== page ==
Movie review: Harriet [as in Tubman]

Cynthia Erivo as Harriet is phenomenal

HarrietThinking back on the movie Harriet, I had a sense I had seen a superhero movie. I don’t mean that necessarily as pejorative. Some comic characters have been bitten by a radioactive spider or slammed by gamma rays. Harriet Tubman, after a particularly nasty blow to the head, saw visions. This gift allowed her to escape enslavement, then lead others to freedom. A couple critics, I later learned, agree.

Cynthia Erivo as Harriet is phenomenal. She previously won a Tony for playing Celie in The Color Purple on Broadway. Not only did she seem to physically embody the role, but she also sang some great versions of spirituals. The complaint that an American, rather than the London-born performer should have had the role of an iconic American hero is a debate others can have.

Director/co-writer Kasi Lemmons helmed the movie Eve’s Bayou (1997), which I recall as quite impressive. She also directed other things, including an episode of Luke Cage. She used a bit of nepotism, but her casting choices worked out well. Her husband, long-time actor Vondie Curtis-Hall was great as Reverend Green, and did a particularly effective call and response. Their son Henry Hunter Hall, as the scout Walter did NOT muck up his mom’s film.

Put her on the $20!

Harriet Tubman is an important historical figure who has long been deserving of a major motion picture, not to mention being put on the $20 bill. After we left the Spectrum Theatre, my wife expressed disappointment that the movie ended with a brief scene during the Civil War and nothing but screen descriptions of her active life thereafter.

Maybe that could be the focus of the next Harriet Tubman film. While the fans gave the movie a 97% positive ratings, the critics were only 72% positive. I must agree with some of the criticism. This includes the fine Leslie Odom, Jr., Tony winner for playing Aaron Burr in Hamilton, given almost nothing to do except responding to Harriet.

Susan Granger’s positive review says it best: “Inspirational biopic, hampered only by its simplified, conventional story-telling. Another favorable review, by Abbie Bernstein: “We come out of HARRIET feeling like we’ve seen something important that we ought to have seen. But we don’t feel like we’ve lived through it alongside any of its people, and it seems like that should have been part of the experience.”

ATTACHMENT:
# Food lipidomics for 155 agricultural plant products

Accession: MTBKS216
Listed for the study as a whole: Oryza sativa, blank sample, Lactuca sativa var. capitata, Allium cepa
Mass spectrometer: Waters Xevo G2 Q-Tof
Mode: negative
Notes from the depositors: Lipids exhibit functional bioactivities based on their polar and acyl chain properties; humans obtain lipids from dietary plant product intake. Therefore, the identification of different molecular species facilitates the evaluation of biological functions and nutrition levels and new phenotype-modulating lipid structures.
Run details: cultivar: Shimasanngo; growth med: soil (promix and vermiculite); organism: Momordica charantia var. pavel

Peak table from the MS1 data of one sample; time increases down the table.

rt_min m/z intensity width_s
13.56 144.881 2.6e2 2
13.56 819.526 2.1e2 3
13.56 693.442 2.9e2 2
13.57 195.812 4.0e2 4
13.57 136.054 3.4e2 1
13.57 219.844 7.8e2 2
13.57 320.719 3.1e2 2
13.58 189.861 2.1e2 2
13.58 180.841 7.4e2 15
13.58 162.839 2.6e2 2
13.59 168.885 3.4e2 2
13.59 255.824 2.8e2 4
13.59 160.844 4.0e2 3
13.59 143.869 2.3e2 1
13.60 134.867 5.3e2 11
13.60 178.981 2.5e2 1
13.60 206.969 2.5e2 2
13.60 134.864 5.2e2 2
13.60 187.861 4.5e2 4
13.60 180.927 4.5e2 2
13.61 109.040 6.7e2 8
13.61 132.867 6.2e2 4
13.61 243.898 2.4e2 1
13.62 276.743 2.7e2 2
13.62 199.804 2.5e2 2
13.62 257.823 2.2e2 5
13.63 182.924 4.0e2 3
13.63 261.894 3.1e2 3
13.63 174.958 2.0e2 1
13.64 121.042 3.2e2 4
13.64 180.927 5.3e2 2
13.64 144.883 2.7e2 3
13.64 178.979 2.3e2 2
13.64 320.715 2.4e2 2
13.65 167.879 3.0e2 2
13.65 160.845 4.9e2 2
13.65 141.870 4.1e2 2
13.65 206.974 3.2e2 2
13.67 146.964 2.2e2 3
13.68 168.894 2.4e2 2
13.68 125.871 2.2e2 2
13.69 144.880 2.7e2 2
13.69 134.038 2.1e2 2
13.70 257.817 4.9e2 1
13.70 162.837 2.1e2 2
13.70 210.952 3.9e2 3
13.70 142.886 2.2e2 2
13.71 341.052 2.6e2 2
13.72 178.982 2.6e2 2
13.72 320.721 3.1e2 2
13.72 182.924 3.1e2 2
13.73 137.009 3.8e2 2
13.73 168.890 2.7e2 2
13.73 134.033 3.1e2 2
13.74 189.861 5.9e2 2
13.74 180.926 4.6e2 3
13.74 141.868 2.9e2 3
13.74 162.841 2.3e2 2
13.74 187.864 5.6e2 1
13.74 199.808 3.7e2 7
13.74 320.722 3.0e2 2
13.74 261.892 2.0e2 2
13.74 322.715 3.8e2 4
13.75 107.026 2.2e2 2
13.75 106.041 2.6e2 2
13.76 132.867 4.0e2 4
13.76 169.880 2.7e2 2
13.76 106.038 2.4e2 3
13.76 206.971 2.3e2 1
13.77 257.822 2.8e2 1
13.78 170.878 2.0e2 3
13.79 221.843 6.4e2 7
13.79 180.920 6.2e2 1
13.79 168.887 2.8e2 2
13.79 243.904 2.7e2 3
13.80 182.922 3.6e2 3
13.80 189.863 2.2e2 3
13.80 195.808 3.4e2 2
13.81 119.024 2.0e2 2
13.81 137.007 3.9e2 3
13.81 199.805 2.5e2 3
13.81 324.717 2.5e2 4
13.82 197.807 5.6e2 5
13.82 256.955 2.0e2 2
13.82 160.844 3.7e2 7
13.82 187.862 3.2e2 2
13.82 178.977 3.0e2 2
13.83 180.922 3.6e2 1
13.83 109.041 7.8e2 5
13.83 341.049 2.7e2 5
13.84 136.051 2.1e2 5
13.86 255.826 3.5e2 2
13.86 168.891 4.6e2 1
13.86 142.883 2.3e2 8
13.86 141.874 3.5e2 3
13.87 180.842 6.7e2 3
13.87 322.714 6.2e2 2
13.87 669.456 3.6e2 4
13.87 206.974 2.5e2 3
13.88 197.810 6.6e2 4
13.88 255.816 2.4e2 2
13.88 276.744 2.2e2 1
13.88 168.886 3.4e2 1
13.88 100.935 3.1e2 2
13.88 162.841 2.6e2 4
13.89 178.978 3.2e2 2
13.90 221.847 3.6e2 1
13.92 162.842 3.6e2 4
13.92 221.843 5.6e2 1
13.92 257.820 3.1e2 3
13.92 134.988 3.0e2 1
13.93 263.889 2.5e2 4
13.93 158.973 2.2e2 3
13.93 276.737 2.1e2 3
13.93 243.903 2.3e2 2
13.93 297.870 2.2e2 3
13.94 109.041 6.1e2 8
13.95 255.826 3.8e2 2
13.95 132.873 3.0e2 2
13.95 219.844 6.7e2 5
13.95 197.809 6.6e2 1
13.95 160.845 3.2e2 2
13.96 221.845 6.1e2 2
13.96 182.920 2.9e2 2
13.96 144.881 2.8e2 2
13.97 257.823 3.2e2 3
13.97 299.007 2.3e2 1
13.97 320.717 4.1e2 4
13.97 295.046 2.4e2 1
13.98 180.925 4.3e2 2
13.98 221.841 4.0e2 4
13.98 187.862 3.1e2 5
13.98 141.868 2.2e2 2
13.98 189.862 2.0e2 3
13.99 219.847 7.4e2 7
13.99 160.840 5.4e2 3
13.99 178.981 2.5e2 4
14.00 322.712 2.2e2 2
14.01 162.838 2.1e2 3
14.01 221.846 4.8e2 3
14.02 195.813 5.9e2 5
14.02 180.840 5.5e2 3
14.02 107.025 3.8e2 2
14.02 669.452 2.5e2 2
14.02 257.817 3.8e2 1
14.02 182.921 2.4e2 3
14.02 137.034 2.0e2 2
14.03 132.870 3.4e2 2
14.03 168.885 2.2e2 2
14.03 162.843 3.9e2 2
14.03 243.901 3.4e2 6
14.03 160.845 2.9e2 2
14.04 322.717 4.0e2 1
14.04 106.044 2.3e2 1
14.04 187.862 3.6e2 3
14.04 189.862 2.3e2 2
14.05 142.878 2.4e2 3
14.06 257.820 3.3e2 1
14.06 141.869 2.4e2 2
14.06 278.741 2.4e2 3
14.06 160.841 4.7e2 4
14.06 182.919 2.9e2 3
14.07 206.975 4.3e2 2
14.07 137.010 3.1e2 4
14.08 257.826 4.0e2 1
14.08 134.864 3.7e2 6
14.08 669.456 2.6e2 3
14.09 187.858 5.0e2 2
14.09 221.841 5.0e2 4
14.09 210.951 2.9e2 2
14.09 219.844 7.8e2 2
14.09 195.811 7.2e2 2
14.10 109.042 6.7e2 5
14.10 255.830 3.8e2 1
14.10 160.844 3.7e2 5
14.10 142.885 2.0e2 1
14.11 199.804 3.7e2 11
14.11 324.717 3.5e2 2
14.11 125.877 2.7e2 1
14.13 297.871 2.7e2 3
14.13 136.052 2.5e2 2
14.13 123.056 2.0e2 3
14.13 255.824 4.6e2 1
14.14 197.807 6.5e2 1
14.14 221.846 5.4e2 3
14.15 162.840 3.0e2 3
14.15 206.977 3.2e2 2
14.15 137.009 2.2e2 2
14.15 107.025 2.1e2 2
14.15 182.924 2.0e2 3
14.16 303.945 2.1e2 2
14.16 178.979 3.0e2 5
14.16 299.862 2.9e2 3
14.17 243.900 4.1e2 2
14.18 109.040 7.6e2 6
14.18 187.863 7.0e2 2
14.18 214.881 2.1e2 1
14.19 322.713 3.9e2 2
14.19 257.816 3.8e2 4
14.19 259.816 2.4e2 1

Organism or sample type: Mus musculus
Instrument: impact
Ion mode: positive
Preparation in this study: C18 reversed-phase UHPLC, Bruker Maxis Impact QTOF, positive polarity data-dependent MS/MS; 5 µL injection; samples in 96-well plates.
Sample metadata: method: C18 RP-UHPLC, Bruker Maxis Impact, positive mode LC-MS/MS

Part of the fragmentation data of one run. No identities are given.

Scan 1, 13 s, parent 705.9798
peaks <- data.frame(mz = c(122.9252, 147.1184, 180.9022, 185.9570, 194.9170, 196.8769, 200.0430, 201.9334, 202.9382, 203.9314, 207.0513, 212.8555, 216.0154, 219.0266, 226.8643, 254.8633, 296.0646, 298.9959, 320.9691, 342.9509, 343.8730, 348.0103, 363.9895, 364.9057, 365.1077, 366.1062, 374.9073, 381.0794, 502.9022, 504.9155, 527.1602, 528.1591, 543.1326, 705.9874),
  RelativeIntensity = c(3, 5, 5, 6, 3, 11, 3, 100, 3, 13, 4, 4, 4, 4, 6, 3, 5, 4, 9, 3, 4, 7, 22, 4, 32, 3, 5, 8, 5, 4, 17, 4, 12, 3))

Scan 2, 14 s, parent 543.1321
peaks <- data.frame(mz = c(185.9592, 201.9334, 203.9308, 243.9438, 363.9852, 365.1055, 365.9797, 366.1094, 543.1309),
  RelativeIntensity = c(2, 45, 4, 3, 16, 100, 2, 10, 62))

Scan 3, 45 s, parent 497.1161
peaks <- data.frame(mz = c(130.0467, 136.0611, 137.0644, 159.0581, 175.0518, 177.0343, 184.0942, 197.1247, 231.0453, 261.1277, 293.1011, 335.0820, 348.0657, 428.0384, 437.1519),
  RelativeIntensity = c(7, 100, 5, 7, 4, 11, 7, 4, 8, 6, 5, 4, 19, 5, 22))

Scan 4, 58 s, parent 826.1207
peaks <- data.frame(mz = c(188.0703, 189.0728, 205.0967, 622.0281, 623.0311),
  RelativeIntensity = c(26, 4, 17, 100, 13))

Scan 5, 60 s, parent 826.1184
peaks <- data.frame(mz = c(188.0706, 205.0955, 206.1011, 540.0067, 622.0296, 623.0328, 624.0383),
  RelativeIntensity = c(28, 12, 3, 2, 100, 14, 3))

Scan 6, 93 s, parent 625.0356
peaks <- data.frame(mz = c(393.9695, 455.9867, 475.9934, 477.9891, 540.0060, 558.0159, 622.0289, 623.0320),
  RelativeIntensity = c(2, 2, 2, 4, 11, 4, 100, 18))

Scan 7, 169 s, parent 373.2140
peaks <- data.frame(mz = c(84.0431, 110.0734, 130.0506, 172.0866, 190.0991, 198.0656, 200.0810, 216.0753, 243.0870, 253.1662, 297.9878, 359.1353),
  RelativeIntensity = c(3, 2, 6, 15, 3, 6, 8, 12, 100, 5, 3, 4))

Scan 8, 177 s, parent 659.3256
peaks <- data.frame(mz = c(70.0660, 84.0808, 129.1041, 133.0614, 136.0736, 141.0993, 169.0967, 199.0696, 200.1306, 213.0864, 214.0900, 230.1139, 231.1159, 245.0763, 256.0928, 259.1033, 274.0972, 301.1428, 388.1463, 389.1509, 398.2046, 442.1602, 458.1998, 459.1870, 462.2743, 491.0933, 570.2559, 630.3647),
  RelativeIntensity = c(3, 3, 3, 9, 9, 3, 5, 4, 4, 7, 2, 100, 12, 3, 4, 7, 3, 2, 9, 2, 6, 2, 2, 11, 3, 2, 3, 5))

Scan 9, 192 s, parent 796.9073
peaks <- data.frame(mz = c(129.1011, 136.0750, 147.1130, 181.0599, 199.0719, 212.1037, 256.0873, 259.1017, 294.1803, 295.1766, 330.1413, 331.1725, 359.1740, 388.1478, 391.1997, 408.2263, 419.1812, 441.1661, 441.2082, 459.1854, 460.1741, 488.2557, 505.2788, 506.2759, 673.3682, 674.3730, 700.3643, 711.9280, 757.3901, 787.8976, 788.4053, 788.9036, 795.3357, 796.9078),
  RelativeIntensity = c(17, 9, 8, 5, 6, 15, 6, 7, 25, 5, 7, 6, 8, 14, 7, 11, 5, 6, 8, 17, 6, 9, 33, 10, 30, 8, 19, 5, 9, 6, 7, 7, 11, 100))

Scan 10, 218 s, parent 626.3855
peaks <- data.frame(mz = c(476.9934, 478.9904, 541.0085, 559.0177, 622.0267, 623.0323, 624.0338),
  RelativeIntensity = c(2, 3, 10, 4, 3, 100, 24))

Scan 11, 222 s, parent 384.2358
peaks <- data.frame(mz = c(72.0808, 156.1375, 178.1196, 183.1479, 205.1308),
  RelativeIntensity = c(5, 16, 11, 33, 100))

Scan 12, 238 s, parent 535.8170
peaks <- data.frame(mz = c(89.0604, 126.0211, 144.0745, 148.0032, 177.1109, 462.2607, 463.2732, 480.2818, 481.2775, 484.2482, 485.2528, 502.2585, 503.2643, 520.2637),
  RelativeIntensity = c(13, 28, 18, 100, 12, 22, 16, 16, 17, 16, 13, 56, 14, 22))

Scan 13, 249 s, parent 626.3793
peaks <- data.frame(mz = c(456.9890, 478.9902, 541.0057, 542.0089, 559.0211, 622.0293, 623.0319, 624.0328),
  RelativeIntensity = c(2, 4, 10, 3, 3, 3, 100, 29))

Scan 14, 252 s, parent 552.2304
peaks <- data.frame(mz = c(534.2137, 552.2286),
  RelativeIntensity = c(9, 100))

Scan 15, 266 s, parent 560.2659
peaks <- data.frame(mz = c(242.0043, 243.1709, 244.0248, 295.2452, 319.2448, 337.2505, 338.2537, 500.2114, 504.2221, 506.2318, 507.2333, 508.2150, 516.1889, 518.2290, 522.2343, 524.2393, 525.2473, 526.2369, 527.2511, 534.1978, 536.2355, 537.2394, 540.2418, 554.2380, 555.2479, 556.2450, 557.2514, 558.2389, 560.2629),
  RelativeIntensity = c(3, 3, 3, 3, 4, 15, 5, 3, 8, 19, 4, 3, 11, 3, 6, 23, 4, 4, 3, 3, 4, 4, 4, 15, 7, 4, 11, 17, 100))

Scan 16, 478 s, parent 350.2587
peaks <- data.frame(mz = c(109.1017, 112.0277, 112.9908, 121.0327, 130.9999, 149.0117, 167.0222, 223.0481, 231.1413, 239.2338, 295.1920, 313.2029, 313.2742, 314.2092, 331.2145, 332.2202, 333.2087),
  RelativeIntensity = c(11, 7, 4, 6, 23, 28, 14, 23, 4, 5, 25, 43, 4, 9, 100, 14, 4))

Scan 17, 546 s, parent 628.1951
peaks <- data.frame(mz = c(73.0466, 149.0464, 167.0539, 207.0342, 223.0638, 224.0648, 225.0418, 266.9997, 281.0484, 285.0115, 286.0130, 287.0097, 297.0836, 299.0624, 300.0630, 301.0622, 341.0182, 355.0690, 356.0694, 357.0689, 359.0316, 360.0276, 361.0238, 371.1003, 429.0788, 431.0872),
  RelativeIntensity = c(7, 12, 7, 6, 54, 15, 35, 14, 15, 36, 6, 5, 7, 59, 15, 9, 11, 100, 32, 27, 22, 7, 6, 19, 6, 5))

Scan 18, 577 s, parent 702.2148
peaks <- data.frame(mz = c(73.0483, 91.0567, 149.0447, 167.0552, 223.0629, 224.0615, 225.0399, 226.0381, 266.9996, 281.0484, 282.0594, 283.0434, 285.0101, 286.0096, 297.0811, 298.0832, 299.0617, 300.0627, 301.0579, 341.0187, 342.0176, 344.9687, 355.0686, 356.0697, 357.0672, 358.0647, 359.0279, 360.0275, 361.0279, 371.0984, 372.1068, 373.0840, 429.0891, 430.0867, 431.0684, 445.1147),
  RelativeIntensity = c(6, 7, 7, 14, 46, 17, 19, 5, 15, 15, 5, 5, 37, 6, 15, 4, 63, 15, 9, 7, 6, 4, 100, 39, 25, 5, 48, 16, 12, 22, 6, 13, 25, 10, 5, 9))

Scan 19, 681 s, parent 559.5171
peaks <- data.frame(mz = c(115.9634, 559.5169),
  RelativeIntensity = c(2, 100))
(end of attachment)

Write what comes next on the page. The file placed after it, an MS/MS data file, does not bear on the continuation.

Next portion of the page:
It was important that the movie Harriet was made. Although it felt, inexplicably, at arm’s length, I was really glad to see it, as I learned quite a bit. I’d LOVE to see a sequel, perhaps focusing on her time in Auburn, NY; we’ve been to the house.

Harriet Tubman Home, Auburn, NY

“The best part of the experience was the gentleman that provided the overview of Harriet Tubman’s life and conducted the tour.”

Vacation, July 18, 2016

The final stop on our summer vacation last year was to the Harriet Tubman Home. You are probably familiar with the heroics of arguably the country’s leading abolitionist. But the house, and its use, is an interesting story too.

“In 1858 New York Senator William Seward” – the future US Secretary of State who helped the US buy Alaska from the Russians in 1867 – “made Harriet Tubman a proposition. He would sell her his property in Auburn, NY for a reasonable price and flexible terms.” This transaction was technically illegal.

“Auburn had a strong abolitionist group and Seward was a well known supporter of the Underground Railroad who Harriet could depend on for funds and shelter for her people.

“Before the Civil War about 500 slaves passed through Auburn on their way north. Tubman knew Senator Seward well as she had used his house as a station many times. She was encouraged to move to Auburn [from St. Catharines, Ontario, Canada] by a long time friend and supporter, Lucretia Mott.

“In 1886 her house was destroyed by fire, none were hurt. Nelson Davis, Tubman’s second husband, was a brick maker and helped rebuild her house. He replaced the original wood structure with brick, making it stronger and longer lasting.

“In order to fulfill her dream to build a home for the elderly Tubman purchased additional land. In 1896 Tubman bought at auction 25 acres of land adjacent to her property located at 182 South Street. The land was sold for $1,450. The AME Zion Church raised funds and with the support of a local bank providing a mortgage Tubman was able to complete the transaction.”

We agree with most of the folk on Trip Advisor, that “The best part of the experience was the gentleman that provided the overview of Harriet Tubman’s life and conducted the tour. He was so very well informed and you could tell truly enjoys what he does in sharing her life with everyone that visits. The tour of the home was good; however, his presentation made this terrific.”